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Polish authors, books & literature.

Ironside 52 | 11,774
9 Aug 2010 #1
Let's have a discussion about books and authors - not only Polish but any you deem worthy.

Włodzimierz Odojewski

Odojewski's prose is rooted in the literary tradition of existential inquiry. It is characterised by an obsession with time, memory, and the inevitable coming of disaster and catastrophe. The world in which Odojewski's characters find themselves is a mythical one, a world of great passions, where values undergo continuous erosion. The distinguishing feature of Odojewski's writing is his mastery of the literary craft. The author does not hesitate to experiment with Faulkner's internal monologue, with Joyce's explorations in the world of literary form and with the techniques employed in the French nouveau roman.

"My aim has been to show in my short stories and novels a world that has passed by, so that it does not fade from our memories as well. Thus I have summoned up a past full of human emotions, human suffering, fear, love and hatred, but a past rooted in historical fact as well." (W. Odojewski)

frd 7 | 1,401
9 Aug 2010 #2
Ludwik Stomma - "Polskie Złudzenia Narodowe" ( Polish National Delusion ), a great read and an interesting view of Polish history myths. I'd recommend this book to harry, because imo he is looking in the wrong place... anyways I dunno if there's an english edition.. I'm gonna post an abstract of this book someday ;o
OP Ironside 52 | 11,774
9 Aug 2010 #3
Great writer , extremely interesting life, I really urge to read his books - some of them are available in English!
Sergiusz Piasecki (1901–1964), was one of the most renowned Polish language writers of the 20th century. His most famous work, Kochanek Wielkiej Niedzwiedzicy (The lover of Ursa Major), published in 1937, was the third most popular book of the inter-bellum Poland. After World War II , Piasecki's books were banned by the communist government of Poland.
kondzior 12 | 1,048
11 Aug 2010 #4
Jacek Dukaj, the true successor of Stanislaw Lem. One thing, his books are not for humanists. (Humanist- guy who was not inteligent enough to cope with some sort of real science).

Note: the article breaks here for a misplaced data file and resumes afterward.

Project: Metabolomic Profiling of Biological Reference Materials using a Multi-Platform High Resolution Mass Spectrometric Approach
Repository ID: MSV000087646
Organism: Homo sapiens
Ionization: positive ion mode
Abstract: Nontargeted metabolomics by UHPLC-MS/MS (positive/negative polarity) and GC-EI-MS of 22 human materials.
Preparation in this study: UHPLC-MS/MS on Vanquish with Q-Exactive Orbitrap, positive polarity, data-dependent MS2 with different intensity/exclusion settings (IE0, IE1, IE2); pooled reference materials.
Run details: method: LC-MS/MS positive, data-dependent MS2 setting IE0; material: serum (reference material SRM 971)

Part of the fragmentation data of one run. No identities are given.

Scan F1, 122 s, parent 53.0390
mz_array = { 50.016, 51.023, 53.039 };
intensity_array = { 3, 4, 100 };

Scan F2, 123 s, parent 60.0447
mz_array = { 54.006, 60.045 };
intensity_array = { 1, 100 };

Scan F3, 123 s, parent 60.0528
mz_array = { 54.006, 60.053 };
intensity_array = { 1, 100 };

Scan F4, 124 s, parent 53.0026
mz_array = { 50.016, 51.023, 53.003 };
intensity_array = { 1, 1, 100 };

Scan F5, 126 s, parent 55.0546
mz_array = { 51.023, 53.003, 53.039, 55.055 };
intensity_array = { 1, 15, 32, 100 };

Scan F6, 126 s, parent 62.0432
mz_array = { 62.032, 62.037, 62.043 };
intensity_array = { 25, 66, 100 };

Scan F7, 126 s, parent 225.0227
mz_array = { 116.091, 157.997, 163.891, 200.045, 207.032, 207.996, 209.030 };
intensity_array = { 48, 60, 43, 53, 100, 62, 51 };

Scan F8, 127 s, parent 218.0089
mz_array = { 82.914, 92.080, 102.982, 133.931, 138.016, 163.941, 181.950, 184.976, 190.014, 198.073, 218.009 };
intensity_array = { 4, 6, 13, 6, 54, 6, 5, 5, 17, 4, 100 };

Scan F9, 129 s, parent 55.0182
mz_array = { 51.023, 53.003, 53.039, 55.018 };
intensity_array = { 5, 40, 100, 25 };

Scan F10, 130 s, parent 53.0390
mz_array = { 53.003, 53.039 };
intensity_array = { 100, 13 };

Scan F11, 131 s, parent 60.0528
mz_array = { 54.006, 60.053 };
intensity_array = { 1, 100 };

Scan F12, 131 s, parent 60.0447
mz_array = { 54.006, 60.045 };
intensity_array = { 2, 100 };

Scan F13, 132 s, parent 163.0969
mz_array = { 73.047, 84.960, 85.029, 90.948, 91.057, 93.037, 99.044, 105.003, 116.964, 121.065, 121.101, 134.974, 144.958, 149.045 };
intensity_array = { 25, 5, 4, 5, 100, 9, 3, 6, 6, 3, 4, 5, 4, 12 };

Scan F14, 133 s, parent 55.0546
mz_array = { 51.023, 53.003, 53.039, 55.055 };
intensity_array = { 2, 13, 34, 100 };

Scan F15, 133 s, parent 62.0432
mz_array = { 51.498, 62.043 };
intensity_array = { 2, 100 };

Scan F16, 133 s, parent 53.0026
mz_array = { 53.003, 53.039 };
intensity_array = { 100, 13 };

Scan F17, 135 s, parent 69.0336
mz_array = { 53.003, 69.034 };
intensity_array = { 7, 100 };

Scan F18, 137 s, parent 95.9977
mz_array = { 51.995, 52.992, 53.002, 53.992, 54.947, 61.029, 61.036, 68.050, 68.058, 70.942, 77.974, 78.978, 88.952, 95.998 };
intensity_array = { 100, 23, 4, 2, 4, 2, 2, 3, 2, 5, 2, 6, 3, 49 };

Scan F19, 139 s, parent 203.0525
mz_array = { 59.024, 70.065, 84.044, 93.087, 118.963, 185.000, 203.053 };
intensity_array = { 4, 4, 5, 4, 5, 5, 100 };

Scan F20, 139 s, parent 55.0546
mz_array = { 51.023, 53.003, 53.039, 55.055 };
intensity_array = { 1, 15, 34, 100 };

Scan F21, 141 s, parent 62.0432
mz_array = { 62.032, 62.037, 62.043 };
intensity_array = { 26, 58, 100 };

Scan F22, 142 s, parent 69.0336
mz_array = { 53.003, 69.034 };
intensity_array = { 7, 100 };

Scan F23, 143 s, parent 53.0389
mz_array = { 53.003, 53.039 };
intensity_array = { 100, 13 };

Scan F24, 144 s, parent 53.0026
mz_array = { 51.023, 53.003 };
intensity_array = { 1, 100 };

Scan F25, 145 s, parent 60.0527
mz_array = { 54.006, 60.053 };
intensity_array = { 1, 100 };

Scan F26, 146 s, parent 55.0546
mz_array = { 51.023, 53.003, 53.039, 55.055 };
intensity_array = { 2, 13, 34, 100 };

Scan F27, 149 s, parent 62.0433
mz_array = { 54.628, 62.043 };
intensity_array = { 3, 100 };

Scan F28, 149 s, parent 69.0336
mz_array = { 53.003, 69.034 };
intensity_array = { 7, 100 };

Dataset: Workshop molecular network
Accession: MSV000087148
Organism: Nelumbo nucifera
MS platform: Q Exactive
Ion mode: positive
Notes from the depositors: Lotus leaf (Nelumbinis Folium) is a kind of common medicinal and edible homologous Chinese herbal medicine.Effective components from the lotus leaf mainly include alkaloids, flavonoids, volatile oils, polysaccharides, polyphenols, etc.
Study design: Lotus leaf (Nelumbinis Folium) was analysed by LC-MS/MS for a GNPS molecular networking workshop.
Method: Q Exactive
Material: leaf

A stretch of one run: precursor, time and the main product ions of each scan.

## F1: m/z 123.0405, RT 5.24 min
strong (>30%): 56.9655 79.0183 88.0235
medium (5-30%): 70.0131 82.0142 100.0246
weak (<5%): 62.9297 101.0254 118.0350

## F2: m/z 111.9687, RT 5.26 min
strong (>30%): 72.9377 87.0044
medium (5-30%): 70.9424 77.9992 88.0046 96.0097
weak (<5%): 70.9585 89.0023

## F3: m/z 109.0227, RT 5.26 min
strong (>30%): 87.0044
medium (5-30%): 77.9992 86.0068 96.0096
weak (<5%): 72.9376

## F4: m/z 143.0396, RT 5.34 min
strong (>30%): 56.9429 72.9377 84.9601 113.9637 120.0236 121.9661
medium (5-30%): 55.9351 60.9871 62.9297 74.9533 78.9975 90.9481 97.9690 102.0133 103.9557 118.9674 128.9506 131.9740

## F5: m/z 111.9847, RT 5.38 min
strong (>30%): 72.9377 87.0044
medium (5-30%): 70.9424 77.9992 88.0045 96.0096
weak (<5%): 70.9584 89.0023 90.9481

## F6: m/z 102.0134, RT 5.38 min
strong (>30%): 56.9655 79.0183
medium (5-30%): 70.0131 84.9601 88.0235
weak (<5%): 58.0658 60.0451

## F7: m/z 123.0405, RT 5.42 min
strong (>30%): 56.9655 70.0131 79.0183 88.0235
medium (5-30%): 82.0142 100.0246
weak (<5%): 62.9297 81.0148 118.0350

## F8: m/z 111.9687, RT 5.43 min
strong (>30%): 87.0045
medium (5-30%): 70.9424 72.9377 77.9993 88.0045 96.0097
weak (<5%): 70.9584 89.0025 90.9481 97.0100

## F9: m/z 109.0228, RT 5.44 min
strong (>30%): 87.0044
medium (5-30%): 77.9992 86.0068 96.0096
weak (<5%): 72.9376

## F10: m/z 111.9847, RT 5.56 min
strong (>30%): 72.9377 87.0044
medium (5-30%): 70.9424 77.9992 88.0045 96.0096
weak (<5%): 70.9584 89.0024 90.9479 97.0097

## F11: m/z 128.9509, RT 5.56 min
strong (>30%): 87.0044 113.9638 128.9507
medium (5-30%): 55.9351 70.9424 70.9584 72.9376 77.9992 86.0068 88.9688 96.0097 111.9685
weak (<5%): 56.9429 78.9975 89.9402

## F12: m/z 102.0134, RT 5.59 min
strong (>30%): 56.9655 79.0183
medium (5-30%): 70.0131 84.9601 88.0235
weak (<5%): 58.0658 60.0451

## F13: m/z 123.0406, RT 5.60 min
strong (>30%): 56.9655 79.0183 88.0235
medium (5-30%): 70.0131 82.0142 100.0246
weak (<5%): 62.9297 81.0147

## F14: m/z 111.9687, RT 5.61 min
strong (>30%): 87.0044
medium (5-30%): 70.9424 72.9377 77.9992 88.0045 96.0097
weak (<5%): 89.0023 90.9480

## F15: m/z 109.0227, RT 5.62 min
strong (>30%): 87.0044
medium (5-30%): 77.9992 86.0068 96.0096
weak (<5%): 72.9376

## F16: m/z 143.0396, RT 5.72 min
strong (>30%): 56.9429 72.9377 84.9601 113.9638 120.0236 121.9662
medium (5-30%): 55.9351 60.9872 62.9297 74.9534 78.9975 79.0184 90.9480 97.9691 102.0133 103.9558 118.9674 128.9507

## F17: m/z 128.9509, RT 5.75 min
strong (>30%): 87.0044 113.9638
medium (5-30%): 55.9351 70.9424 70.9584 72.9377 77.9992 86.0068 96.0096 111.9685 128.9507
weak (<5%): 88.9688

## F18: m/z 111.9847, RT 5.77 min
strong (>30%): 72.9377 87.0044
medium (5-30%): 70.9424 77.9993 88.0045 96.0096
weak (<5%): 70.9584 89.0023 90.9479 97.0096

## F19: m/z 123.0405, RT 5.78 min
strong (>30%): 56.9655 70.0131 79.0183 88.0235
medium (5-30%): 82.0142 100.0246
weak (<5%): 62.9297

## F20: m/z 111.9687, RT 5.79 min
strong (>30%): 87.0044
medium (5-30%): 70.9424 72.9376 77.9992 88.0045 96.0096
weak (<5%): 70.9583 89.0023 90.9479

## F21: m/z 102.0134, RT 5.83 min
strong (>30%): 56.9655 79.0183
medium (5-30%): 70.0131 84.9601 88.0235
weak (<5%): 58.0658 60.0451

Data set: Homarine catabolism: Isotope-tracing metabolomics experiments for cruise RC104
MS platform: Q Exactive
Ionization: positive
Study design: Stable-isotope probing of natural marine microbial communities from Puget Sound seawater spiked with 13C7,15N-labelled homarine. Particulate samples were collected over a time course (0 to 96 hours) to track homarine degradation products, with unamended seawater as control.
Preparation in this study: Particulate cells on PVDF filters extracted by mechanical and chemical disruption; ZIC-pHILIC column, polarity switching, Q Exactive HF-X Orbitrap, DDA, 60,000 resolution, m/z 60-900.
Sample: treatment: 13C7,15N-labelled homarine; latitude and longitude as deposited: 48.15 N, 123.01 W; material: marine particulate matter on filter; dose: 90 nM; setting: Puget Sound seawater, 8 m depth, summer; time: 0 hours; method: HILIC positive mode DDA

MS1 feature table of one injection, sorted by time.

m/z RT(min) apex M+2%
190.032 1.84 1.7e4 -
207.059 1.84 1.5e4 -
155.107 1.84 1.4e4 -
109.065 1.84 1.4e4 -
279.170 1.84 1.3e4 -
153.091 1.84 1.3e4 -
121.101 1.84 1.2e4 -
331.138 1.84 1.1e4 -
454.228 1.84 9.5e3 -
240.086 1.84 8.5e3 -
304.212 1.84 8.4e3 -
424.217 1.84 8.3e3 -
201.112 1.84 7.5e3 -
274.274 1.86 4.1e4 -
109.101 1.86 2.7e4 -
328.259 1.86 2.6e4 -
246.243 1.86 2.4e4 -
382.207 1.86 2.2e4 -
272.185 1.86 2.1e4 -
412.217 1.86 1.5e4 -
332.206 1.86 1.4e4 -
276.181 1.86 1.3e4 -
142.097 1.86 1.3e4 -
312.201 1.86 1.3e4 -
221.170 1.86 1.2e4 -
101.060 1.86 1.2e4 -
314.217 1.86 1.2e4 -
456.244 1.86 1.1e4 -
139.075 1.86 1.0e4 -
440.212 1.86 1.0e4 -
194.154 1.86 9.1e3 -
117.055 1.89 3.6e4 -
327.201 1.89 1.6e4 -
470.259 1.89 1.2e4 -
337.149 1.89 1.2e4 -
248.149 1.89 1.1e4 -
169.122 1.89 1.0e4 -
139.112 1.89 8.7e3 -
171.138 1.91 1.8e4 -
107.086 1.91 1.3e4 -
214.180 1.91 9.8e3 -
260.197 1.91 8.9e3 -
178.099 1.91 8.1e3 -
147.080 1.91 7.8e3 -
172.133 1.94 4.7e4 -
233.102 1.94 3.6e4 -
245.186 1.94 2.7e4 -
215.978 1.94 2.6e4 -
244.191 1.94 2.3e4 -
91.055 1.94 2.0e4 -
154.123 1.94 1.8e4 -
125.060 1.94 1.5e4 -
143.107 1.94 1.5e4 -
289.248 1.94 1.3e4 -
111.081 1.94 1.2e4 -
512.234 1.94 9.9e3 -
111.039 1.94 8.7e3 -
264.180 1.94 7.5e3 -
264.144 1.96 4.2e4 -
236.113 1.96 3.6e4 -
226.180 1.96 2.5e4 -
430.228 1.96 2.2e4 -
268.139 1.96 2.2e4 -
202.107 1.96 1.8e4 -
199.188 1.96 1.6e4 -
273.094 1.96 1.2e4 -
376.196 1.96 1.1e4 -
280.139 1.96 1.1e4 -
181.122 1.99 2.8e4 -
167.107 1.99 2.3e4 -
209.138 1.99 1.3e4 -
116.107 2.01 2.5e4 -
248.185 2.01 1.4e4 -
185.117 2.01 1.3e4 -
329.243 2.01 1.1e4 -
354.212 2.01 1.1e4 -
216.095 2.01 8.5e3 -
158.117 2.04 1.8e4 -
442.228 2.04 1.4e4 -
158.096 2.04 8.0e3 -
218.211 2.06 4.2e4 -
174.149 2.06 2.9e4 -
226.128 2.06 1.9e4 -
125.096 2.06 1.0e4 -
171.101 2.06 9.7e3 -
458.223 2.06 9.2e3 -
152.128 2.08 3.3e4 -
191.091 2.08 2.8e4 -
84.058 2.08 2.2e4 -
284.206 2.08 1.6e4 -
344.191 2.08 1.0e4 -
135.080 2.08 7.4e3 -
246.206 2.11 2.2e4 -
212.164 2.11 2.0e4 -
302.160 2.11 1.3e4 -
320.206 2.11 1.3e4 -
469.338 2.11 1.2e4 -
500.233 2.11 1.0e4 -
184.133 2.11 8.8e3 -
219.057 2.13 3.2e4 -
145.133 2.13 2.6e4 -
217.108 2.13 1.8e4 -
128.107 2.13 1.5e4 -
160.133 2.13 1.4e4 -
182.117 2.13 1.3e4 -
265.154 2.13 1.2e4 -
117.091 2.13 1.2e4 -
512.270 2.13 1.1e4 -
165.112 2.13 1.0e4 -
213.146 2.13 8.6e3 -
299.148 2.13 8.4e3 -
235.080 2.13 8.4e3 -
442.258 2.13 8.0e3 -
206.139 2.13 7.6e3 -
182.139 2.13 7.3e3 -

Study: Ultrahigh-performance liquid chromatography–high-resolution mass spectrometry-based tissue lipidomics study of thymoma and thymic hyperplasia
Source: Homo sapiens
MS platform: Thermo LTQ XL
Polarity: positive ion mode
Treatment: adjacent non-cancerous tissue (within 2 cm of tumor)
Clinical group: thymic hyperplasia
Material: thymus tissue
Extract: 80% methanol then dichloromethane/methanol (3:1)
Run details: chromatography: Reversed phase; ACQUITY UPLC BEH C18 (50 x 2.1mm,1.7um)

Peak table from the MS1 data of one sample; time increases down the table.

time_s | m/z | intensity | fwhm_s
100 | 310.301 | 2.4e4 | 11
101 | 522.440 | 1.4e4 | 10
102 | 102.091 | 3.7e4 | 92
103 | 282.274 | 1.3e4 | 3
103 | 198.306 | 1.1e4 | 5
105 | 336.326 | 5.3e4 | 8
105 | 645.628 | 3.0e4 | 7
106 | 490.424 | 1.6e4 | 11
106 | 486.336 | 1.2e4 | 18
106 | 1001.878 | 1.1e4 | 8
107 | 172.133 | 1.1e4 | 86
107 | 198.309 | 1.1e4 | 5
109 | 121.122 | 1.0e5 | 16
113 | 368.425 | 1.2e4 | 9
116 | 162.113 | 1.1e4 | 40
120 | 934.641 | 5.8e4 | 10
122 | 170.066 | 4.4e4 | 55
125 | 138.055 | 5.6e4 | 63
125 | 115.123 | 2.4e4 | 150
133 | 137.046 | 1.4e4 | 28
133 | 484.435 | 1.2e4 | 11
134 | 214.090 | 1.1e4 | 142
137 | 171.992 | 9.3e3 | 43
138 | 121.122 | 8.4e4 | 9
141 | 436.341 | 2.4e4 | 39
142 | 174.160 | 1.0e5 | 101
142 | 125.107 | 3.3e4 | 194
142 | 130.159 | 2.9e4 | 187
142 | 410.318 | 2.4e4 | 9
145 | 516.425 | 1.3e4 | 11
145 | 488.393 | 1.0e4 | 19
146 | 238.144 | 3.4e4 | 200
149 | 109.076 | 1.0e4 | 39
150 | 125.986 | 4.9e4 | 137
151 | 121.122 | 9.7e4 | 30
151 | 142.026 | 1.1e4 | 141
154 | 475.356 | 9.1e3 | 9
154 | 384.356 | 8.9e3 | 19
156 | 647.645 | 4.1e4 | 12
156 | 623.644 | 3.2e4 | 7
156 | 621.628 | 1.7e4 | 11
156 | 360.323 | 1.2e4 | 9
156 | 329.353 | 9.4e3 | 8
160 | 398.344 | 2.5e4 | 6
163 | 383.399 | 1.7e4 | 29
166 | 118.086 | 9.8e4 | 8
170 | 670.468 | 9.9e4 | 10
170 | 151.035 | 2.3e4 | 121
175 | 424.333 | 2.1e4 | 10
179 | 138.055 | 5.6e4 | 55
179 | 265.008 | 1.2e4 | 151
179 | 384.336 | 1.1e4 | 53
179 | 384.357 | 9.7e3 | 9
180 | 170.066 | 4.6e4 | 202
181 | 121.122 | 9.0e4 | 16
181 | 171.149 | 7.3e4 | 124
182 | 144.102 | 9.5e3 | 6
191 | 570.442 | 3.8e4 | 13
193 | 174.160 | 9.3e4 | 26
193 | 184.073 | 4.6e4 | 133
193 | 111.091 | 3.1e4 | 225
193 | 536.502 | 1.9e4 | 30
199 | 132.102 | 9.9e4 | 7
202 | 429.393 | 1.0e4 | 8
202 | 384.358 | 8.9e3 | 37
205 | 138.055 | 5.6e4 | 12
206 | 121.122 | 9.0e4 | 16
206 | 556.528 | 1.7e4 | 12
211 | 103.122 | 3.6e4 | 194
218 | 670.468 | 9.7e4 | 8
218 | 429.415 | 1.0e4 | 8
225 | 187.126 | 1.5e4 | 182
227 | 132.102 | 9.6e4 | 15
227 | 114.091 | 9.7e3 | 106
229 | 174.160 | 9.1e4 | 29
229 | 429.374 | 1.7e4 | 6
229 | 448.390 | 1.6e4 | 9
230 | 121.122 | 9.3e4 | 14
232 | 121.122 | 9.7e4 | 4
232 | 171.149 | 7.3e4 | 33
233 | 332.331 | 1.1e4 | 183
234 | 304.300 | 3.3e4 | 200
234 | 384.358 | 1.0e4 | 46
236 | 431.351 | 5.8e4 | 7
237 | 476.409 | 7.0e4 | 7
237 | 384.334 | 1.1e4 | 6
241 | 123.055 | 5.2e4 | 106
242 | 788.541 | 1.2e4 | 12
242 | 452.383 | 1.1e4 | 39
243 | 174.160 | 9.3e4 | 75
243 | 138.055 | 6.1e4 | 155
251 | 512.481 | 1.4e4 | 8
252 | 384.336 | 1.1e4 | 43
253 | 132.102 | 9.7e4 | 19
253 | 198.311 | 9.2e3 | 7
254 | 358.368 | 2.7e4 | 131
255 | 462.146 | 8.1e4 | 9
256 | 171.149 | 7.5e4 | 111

andrei - | 25
13 Aug 2010 #5
I prefer Janusz A. Zajdel over both of them... a truly visionary books and really good sci-fi concerning both real science (he was a quantum physician) and things like society, politics, economics, the real nature of information, propaganda, psychology and so on. In my opinion by far the best Polish sci-fi writer although not as well known as the authors mentioned by you.
George8600 10 | 636
13 Aug 2010 #6
Ever heard of Jacek Dehnel? Amazing Polish novelist and poet, I am also friends with him ^_^
andrei - | 25
13 Aug 2010 #7
Also I would recommend the books of Konrad Fiałkowski, he actually wrote only 2 sci-fi novels but still a very good ones.
sobieski 107 | 2,128
13 Aug 2010 #8
Back home one a few Polish authors translated into Dutch in my young years was Lem (who I really like), Miłosz and Kapuczyński. Equally adored by me.

Humanist = guy who realized that bits and bytes are not everything in life :)

Adam Zamoyski - being blue-blooded magnat offspring - he writes very good books about Polish history.
Richfilth 6 | 415
13 Aug 2010 #9
I read Lem's Cyberiad in English, and I'm using the Polish versions to try and improve my Polish as a sort of comparative method of reading.

My girlfriend is constantly pushing me to get my Polish to a level so that I can read Marcin Swietliski's Jedenascie, Dwanascie and Trzynascie.

But I have read two of Kapusczynski's volumes in English (The Shadow under the Sun, and Imperium) and I find him almost painfully boring. He's beautifully descriptive, but he's so florid that I find I really don't care about any of the people or countries or situations in his stories, I fall asleep before he gets to the point (which is always the same; the horror, the horror.) He's like Joseph Conrad's character of Marlowe, but without the element of suspense. Sorry. Maybe something's been lost in translation.

Gombrowicz's Ferdydurke had me almost crying in laughter, however; mostly because, in 80 years, the Polish education system still hasn't changed.
noreenb 7 | 557
14 Aug 2010 #10
I liked "Jealousy and medicine'" ("Zazdrość i medycyna") by Michał Choromański a lot.
Oh, and "Wspólny pokój" ("Joint room?" :) by Zbigniew Uniłowski.